The Washington Department of Fish and Wildlife (WDFW) is dedicated to preserving, protecting and perpetuating the state’s fish and wildlife resources. The department operates under a dual mandate from the Washington Legislature to:
WDFW has five broad programs to provide sound stewardship of the state’s fish and wildlife resources: Fish Program (which includes harvest and hatchery management); Wildlife Program (which includes wildlife and lands management; Habitat Program (which includes regulatory and technical services); Enforcement Program; and Business Services Program. These programs carry out a broad range of functions including: Basic research; Stock assessment; establishing harvest numbers and seasons; habitat protection; habitat restoration and creation; inventory and regulating the maintenance on fishways; identify and track priority habitats and priority species; hatchery production of fish, shellfish, and game birds; management of over 800,000 acres of land for the recreational enjoyment of fish and wildlife and the conservation of important habitats; public access to state waterways; regulate land-use activities that effect fish and wildlife; and enforce Fish and Wildlife regulations.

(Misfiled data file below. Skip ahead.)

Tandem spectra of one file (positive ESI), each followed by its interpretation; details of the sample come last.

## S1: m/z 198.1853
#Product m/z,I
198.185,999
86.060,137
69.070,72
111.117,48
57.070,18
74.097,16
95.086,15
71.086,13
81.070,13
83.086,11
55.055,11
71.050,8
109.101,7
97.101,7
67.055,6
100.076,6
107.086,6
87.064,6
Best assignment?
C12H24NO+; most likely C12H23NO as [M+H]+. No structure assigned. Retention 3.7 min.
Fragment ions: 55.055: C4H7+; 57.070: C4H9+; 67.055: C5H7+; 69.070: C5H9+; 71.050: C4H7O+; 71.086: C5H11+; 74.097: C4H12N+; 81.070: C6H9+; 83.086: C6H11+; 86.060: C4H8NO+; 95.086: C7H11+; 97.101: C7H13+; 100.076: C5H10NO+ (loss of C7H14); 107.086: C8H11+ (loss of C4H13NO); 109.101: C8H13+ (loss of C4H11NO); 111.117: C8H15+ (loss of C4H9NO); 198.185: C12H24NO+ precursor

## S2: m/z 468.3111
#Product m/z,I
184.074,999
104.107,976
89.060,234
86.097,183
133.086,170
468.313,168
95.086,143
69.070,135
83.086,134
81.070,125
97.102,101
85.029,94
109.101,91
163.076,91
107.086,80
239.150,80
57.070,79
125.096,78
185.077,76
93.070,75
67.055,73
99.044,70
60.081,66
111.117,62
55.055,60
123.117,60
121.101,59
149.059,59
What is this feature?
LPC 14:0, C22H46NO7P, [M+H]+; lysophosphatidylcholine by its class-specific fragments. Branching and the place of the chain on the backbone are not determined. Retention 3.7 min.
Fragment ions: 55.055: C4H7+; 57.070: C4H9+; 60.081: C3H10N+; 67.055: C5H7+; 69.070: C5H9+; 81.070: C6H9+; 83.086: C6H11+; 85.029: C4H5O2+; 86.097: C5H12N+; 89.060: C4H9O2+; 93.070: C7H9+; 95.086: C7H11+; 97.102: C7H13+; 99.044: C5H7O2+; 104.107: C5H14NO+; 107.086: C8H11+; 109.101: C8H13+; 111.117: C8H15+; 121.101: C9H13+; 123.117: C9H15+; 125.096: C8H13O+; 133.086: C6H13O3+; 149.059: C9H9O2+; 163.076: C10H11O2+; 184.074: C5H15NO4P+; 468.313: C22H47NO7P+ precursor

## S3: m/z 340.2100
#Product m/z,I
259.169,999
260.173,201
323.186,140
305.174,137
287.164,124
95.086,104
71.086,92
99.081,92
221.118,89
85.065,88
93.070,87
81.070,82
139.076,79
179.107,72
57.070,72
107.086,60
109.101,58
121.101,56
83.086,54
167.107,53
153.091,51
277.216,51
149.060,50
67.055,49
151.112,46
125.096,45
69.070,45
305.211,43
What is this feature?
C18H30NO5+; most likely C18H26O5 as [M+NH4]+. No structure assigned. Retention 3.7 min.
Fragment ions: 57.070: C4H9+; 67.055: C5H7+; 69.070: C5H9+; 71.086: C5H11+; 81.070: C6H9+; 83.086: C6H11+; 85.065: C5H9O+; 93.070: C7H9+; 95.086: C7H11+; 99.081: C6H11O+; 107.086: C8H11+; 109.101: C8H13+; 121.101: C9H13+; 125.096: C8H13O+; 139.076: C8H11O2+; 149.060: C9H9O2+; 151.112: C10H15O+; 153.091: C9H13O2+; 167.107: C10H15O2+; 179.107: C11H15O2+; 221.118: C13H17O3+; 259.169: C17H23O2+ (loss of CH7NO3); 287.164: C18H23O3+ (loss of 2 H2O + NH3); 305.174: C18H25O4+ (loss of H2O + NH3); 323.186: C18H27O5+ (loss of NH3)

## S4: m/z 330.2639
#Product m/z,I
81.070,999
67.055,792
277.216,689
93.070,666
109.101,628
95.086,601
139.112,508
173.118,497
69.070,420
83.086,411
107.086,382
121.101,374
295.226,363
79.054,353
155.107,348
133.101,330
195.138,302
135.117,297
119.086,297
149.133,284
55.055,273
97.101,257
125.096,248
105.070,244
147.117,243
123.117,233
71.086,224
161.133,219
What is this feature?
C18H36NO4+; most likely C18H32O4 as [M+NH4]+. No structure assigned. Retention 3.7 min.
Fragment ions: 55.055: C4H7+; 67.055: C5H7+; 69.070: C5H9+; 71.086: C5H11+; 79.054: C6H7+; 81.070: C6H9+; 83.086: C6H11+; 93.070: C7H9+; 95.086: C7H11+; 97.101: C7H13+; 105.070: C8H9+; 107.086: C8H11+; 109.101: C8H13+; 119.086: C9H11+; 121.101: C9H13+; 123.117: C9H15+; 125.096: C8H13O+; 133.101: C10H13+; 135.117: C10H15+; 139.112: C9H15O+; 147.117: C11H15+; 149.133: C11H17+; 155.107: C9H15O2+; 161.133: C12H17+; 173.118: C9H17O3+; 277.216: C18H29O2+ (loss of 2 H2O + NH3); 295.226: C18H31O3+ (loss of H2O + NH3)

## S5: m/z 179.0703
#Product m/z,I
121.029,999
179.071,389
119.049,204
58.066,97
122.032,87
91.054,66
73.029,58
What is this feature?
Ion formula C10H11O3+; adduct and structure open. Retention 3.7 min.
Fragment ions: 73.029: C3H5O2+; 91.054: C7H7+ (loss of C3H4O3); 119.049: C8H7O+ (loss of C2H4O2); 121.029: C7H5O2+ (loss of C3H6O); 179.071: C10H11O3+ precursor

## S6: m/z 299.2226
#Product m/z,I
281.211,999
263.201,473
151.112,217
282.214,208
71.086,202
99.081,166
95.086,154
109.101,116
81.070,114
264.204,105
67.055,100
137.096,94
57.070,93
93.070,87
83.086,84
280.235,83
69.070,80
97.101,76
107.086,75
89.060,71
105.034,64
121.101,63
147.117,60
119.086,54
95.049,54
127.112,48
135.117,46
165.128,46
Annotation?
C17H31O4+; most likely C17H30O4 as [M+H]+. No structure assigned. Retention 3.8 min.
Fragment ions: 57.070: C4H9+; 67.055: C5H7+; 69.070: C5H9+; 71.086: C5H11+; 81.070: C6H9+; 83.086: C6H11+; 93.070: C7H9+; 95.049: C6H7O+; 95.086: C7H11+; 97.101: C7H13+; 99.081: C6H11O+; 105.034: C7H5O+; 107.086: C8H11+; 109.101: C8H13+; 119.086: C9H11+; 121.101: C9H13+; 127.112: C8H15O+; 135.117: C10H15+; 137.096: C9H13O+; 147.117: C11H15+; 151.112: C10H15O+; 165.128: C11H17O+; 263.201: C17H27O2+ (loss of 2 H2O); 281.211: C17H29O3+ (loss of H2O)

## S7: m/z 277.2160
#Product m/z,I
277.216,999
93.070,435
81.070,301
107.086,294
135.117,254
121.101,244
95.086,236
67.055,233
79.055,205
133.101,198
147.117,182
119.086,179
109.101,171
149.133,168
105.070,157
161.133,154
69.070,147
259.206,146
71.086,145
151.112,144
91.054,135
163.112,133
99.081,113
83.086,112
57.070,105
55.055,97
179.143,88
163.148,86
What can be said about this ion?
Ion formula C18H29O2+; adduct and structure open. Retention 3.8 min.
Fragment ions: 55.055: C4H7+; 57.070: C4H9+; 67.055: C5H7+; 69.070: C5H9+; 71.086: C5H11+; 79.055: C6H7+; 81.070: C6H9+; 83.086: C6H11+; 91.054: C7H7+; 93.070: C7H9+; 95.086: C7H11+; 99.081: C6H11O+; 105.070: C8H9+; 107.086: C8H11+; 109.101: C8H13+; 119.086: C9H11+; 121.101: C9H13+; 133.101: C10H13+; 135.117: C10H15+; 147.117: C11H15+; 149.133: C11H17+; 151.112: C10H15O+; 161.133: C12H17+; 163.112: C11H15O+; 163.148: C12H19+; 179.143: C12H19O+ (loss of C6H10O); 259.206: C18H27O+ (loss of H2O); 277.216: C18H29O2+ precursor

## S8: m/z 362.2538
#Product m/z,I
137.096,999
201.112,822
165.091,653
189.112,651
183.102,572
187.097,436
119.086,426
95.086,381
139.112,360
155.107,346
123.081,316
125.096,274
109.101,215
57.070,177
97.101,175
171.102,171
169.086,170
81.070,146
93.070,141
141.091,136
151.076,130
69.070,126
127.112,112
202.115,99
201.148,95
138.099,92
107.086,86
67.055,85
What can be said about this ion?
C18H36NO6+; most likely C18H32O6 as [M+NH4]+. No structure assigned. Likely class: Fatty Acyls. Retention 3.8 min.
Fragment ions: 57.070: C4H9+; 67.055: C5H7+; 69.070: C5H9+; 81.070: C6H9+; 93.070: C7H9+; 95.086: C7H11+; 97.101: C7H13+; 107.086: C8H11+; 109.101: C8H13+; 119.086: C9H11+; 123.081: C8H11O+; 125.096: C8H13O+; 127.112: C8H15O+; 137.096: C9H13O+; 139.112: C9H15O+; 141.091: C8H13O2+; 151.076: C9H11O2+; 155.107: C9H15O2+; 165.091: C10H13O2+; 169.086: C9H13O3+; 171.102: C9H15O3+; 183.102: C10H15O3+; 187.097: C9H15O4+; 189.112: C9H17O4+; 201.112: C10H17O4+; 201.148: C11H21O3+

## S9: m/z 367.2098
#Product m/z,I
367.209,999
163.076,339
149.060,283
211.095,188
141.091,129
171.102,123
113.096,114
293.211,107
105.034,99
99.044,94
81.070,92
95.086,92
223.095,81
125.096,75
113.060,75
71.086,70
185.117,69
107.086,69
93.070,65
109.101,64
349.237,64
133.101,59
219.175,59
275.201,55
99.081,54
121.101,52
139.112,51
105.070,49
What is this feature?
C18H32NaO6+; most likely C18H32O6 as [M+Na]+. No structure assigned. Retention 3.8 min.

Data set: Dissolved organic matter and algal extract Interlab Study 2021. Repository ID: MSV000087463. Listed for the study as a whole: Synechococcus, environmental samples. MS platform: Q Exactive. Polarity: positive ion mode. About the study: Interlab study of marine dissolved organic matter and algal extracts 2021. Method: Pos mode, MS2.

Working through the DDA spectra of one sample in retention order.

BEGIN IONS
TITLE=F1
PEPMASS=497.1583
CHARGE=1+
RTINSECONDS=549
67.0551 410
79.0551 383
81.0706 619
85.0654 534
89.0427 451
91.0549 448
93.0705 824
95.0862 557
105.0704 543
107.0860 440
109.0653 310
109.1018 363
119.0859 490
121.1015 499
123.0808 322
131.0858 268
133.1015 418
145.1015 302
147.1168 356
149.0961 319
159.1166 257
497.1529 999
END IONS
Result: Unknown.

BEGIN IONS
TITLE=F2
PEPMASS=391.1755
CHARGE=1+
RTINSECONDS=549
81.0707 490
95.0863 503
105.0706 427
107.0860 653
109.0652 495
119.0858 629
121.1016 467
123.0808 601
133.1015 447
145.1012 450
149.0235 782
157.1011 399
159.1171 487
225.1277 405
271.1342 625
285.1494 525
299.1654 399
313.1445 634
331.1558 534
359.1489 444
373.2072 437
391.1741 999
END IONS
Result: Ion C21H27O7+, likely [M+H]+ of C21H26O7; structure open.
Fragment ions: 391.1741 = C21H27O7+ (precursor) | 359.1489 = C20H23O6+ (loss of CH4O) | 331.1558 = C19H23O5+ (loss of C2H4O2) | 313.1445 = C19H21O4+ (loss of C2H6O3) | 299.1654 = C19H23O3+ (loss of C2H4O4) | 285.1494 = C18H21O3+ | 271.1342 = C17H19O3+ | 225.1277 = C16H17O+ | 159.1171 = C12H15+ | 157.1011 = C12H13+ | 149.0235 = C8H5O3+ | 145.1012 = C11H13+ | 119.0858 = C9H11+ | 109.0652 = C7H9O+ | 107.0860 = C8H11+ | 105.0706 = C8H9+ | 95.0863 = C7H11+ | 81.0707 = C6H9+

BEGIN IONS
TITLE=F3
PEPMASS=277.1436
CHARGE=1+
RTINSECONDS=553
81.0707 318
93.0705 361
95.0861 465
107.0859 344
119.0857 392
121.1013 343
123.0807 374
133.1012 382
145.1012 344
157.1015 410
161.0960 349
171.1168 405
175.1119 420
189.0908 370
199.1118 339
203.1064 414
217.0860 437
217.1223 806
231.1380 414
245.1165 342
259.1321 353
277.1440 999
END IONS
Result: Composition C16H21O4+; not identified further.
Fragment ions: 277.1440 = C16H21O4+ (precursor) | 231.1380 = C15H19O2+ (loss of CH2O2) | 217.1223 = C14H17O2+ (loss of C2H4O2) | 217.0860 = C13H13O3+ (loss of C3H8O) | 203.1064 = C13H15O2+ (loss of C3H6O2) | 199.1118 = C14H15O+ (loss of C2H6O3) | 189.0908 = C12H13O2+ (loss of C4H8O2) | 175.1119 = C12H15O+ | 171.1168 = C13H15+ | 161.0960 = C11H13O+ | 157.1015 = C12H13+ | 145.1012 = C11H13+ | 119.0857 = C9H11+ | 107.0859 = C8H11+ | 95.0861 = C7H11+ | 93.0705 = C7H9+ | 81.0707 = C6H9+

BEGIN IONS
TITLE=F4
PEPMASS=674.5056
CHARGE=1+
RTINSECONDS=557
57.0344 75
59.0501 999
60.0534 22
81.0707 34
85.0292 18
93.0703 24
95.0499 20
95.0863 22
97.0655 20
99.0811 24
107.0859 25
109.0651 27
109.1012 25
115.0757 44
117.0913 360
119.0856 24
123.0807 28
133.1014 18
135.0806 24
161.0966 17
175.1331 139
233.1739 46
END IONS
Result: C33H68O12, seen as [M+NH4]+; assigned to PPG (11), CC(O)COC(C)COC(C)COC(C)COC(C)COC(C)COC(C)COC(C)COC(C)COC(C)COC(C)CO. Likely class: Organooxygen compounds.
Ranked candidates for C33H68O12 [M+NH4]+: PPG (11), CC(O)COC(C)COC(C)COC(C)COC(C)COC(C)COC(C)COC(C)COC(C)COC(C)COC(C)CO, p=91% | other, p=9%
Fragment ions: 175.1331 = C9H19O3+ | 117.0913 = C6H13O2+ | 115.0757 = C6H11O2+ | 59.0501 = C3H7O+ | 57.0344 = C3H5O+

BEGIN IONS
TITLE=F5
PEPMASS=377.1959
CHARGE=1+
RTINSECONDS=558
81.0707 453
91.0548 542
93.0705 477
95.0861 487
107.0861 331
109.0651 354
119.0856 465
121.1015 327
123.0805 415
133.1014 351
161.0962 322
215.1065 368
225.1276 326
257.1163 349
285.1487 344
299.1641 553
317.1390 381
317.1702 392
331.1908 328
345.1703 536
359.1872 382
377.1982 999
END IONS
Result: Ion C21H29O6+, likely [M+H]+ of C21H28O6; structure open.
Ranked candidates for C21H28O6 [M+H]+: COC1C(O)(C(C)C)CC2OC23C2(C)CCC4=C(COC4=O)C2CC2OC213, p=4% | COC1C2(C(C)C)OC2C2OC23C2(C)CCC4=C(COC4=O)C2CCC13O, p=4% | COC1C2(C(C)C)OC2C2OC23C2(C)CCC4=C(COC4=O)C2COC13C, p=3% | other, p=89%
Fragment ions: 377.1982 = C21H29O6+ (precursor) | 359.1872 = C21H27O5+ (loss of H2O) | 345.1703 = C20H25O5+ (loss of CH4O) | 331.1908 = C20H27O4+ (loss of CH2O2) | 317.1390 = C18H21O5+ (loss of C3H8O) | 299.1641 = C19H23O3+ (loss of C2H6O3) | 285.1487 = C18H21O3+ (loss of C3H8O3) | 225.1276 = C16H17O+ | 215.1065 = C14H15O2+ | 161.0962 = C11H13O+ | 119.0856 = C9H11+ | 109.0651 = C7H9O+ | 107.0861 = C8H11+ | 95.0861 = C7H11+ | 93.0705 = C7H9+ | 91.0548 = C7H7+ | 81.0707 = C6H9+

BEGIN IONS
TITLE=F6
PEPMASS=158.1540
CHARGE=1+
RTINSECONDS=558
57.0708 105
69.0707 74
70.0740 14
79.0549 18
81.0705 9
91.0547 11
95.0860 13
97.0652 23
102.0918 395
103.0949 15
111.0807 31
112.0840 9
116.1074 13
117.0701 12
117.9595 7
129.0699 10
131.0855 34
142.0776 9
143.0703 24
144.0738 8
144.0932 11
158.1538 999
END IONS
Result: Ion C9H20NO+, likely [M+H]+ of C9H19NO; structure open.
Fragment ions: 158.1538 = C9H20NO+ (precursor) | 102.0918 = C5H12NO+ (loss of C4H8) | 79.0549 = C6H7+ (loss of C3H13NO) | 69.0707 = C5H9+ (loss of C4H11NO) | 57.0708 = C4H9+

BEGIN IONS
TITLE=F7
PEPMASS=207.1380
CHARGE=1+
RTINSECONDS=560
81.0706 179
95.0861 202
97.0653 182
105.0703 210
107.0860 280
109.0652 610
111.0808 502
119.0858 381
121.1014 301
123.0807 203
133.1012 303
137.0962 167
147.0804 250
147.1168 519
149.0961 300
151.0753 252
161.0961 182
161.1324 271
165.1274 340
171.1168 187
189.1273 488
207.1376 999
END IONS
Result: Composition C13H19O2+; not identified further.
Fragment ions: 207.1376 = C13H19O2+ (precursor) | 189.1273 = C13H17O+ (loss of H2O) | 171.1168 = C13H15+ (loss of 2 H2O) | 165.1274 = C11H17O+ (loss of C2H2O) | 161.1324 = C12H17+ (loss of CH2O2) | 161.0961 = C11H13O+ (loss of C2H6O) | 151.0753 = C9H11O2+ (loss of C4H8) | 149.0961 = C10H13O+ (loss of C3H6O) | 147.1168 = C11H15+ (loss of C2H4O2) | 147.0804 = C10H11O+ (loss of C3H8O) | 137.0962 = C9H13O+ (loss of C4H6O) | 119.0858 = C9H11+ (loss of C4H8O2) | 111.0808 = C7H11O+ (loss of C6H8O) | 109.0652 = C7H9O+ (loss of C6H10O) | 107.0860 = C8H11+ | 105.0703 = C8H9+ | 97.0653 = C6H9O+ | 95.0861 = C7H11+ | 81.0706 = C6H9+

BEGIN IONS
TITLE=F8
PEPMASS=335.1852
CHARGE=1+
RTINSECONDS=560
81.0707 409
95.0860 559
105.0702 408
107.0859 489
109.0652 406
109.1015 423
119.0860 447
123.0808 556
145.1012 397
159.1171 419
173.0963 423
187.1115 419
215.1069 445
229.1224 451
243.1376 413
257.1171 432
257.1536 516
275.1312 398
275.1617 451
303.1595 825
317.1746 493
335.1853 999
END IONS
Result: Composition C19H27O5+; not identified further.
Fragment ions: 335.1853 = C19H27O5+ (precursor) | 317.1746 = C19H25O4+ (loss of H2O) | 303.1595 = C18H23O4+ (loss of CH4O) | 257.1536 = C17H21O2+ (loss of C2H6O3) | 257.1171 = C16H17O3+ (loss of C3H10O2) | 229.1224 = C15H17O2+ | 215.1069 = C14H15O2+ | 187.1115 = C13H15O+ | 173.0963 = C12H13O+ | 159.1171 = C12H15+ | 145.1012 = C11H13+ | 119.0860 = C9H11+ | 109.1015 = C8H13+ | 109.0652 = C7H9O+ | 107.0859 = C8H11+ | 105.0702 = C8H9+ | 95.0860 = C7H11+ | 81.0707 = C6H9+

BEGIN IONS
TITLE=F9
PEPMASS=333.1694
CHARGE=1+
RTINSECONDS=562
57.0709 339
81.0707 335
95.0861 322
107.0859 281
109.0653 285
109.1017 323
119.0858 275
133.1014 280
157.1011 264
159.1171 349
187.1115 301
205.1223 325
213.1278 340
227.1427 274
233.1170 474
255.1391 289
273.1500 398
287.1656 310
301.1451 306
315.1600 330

Within the Skagit Basin, WDFW is an important landowner. It provides hunting areas and important habitat for waterfowl and other species (including bald eagle wintering areas). WDFW has a salmon hatchery and steelhead rearing facilities, and provides several public boat launch sites along the river. WDFW has been inventorying potential salmon habitat enhancement sites and has been conducting enhancement projects in the basin since 1981. WDFW also has a District Office located in LaConner that supports all of its programs.
Reason for Participating on the Skagit Watershed Council
Department policy is guided by the Washington Fish and Wildlife Commission composed of nine citizen members appointed by the Governor. Department operations are led by a Director and an Executive Management Team. The Director is appointed by the Fish and Wildlife Commission. The department is headquartered in Olympia and operates six regional offices throughout the state.